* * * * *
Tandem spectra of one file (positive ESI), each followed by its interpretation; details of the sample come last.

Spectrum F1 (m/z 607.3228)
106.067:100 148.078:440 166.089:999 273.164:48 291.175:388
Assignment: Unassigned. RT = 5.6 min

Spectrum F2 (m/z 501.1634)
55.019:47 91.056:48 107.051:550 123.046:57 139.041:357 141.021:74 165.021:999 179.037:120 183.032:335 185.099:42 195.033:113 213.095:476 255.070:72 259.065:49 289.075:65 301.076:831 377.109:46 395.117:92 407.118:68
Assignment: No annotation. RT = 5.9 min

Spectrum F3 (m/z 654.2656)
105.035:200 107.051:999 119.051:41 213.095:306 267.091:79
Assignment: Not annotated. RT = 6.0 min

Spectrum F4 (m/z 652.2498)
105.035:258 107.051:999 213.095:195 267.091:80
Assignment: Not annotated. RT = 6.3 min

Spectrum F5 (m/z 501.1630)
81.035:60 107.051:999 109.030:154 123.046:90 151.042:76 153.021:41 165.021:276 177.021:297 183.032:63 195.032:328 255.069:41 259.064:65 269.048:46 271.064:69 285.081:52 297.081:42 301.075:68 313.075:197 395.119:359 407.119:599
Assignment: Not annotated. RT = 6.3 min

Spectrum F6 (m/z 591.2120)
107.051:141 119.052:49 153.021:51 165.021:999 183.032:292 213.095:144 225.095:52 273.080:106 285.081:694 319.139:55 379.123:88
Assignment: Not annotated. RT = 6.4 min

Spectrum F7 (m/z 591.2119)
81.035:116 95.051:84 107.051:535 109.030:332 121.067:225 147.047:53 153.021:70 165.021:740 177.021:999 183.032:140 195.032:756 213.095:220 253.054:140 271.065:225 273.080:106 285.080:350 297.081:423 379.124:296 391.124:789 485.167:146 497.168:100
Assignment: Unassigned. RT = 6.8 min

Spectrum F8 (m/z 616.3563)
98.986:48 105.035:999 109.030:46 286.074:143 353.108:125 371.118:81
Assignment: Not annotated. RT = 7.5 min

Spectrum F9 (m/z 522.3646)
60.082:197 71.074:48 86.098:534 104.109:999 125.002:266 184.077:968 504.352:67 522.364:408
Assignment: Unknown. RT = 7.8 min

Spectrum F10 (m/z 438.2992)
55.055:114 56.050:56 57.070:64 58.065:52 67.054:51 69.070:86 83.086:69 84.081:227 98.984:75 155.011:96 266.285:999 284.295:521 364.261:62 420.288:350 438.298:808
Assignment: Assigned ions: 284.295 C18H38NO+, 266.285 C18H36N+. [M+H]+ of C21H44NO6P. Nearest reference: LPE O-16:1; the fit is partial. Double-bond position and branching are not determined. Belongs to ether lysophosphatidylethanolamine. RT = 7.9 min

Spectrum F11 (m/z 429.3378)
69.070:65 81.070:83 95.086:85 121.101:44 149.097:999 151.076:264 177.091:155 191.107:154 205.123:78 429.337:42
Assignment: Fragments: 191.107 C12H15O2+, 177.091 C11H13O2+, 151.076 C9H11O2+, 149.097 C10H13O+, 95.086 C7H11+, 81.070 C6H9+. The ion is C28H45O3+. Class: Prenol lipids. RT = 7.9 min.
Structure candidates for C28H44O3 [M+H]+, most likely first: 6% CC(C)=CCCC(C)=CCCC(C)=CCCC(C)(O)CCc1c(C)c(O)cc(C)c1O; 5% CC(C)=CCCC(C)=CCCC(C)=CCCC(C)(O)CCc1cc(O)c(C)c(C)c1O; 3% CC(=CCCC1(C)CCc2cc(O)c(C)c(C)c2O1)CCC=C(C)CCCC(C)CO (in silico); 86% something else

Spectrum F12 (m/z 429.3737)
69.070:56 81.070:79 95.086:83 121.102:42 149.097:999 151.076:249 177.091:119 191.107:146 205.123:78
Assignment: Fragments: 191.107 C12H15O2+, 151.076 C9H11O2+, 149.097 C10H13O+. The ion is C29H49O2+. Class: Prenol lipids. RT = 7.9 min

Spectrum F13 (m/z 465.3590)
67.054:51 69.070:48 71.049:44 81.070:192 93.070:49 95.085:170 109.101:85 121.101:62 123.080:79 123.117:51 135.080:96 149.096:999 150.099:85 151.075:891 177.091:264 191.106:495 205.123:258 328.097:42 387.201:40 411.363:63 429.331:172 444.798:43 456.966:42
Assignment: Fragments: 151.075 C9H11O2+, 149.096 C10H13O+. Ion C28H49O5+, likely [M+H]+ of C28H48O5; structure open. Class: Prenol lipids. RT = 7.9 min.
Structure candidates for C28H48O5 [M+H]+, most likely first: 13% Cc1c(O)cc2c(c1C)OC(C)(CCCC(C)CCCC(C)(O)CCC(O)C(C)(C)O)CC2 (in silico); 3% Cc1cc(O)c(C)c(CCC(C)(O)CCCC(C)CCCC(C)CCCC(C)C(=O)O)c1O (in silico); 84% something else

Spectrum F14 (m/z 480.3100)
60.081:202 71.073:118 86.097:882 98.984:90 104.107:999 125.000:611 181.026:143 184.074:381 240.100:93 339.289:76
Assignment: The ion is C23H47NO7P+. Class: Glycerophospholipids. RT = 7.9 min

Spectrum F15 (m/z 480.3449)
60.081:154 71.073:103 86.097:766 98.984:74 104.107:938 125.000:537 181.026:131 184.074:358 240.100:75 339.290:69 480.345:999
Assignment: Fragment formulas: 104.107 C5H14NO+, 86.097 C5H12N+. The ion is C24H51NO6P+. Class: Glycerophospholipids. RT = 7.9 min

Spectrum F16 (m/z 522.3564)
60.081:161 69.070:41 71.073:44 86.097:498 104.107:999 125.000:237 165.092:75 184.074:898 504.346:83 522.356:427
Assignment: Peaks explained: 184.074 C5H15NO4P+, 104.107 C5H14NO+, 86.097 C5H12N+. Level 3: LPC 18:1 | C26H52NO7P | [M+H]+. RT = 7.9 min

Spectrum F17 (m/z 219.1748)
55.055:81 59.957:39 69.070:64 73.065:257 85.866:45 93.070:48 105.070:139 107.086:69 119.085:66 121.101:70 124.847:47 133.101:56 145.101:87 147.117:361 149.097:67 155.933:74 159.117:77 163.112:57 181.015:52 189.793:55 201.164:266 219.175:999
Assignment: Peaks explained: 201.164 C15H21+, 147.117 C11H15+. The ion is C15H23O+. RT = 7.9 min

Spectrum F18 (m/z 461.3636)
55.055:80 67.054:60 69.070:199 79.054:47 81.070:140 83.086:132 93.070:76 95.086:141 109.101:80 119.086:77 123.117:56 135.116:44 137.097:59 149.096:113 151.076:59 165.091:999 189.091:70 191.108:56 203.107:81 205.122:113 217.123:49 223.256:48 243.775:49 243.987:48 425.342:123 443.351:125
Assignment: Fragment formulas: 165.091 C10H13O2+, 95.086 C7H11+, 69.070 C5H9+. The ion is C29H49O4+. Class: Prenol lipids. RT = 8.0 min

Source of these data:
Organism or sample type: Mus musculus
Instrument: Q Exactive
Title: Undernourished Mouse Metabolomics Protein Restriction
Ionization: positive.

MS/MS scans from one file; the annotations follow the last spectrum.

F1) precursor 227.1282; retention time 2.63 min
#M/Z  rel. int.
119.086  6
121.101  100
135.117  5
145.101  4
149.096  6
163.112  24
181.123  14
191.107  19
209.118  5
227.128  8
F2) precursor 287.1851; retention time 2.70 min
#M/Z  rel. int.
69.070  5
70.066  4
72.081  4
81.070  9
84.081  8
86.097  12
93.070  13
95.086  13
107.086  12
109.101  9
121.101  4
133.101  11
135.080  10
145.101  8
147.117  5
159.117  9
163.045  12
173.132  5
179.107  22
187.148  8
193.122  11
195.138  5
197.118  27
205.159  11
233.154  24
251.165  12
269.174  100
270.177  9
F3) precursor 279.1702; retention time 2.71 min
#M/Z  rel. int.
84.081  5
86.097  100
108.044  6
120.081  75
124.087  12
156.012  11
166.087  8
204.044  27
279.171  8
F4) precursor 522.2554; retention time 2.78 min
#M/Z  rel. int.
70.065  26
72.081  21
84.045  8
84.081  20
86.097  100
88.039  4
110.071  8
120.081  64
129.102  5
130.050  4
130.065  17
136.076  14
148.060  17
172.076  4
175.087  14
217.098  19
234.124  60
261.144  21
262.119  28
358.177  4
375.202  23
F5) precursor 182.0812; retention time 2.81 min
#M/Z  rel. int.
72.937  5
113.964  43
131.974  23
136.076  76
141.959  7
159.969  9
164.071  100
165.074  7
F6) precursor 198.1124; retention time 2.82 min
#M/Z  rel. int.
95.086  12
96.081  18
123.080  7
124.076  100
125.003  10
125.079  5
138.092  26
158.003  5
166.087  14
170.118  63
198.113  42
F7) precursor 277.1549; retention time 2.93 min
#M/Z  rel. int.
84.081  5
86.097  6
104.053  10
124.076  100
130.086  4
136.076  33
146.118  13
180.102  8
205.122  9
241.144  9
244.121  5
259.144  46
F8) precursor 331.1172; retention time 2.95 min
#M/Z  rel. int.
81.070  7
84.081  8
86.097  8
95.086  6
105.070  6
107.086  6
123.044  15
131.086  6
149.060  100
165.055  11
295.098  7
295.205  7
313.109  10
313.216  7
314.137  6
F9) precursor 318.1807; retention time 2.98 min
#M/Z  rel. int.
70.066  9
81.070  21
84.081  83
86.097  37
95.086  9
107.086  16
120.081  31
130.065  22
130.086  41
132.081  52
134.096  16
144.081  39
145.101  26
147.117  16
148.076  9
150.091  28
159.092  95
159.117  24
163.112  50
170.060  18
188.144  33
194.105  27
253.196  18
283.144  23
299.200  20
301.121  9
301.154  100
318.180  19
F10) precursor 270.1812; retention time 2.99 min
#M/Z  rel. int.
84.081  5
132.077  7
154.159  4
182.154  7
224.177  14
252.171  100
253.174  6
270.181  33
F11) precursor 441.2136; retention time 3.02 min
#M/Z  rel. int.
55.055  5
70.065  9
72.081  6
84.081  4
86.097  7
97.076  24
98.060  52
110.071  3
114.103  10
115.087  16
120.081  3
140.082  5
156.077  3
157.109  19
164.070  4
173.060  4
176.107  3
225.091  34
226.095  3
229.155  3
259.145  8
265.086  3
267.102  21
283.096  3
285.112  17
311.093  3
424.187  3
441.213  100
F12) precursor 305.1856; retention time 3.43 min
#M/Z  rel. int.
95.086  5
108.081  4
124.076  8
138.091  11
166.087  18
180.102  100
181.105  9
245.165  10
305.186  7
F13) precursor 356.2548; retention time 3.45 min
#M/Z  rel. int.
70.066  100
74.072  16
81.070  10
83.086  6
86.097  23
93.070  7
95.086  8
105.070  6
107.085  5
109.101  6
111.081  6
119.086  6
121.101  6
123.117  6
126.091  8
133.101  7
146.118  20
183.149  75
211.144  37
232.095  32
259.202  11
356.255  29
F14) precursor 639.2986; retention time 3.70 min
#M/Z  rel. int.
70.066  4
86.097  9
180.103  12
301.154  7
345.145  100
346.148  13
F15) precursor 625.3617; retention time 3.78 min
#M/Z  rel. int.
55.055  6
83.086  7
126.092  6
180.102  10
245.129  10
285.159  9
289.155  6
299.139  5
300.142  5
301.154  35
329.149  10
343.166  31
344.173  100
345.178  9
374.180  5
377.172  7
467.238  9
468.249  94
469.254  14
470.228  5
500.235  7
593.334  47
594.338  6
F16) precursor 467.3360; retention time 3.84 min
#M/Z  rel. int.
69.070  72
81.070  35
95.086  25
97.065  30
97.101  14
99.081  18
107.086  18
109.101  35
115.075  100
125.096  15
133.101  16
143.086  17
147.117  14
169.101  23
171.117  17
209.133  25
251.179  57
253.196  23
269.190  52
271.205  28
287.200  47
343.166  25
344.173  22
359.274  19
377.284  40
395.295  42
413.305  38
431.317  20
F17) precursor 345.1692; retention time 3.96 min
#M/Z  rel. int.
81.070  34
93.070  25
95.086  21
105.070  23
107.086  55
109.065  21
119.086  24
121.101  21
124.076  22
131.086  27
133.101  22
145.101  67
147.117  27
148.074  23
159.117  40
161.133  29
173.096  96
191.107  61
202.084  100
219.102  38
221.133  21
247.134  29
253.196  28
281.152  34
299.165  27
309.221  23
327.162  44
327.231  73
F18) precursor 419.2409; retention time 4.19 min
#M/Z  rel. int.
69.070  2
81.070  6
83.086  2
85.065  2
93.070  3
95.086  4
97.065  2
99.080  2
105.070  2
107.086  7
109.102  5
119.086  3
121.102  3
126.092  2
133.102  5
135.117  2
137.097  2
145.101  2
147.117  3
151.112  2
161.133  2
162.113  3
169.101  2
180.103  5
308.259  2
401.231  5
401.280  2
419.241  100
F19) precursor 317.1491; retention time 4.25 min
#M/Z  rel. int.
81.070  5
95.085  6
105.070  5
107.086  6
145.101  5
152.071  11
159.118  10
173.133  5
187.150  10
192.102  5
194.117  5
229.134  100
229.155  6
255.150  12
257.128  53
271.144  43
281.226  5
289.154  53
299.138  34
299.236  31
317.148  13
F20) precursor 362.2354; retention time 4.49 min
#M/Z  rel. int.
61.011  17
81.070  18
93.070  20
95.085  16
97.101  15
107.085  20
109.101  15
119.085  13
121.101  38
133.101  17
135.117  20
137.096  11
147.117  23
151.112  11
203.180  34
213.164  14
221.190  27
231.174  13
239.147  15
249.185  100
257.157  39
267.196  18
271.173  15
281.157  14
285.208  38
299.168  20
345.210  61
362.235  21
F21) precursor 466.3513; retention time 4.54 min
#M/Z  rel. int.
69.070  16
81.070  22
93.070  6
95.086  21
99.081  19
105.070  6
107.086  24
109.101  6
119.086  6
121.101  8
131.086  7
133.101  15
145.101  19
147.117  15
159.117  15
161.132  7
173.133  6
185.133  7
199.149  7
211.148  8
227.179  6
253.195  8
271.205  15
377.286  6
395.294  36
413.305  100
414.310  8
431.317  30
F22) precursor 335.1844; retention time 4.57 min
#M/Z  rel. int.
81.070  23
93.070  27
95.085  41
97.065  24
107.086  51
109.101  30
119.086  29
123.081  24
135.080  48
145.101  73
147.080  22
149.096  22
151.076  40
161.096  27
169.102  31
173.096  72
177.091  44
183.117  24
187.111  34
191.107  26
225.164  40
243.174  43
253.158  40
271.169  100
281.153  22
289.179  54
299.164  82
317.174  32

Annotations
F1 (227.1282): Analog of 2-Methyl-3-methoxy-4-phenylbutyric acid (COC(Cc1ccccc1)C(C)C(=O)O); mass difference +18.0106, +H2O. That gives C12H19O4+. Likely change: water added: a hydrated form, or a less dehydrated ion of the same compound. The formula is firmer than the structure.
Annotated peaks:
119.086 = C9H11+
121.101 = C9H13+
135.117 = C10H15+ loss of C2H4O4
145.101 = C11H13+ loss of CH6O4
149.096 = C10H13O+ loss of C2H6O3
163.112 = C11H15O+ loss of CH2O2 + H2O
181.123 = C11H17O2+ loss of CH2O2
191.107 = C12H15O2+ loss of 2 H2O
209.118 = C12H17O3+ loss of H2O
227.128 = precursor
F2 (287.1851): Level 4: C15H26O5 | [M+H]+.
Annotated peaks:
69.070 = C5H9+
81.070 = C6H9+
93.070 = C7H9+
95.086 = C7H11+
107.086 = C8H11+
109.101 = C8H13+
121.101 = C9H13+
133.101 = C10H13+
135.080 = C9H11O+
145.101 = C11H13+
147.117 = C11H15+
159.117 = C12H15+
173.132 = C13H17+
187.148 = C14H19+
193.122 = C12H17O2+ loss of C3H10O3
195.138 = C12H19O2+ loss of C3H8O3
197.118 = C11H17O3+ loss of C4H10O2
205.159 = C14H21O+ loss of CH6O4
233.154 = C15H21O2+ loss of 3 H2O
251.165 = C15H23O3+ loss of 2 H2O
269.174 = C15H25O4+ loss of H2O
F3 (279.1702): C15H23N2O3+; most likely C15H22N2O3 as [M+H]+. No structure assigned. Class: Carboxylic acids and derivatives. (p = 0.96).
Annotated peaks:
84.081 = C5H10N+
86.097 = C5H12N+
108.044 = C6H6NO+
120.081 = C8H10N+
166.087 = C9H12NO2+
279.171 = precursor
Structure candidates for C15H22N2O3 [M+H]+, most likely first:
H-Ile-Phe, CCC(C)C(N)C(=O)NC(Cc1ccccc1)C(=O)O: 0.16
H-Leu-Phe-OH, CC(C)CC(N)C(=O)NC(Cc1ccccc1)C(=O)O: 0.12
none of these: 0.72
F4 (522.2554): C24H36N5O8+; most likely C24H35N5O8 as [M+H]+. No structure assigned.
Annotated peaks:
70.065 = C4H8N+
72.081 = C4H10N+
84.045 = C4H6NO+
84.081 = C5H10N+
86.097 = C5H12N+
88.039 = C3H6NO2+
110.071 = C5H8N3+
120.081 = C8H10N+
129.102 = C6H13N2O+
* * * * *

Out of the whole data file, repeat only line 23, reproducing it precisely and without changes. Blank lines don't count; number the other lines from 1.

Spectrum F8 (m/z 616.3563)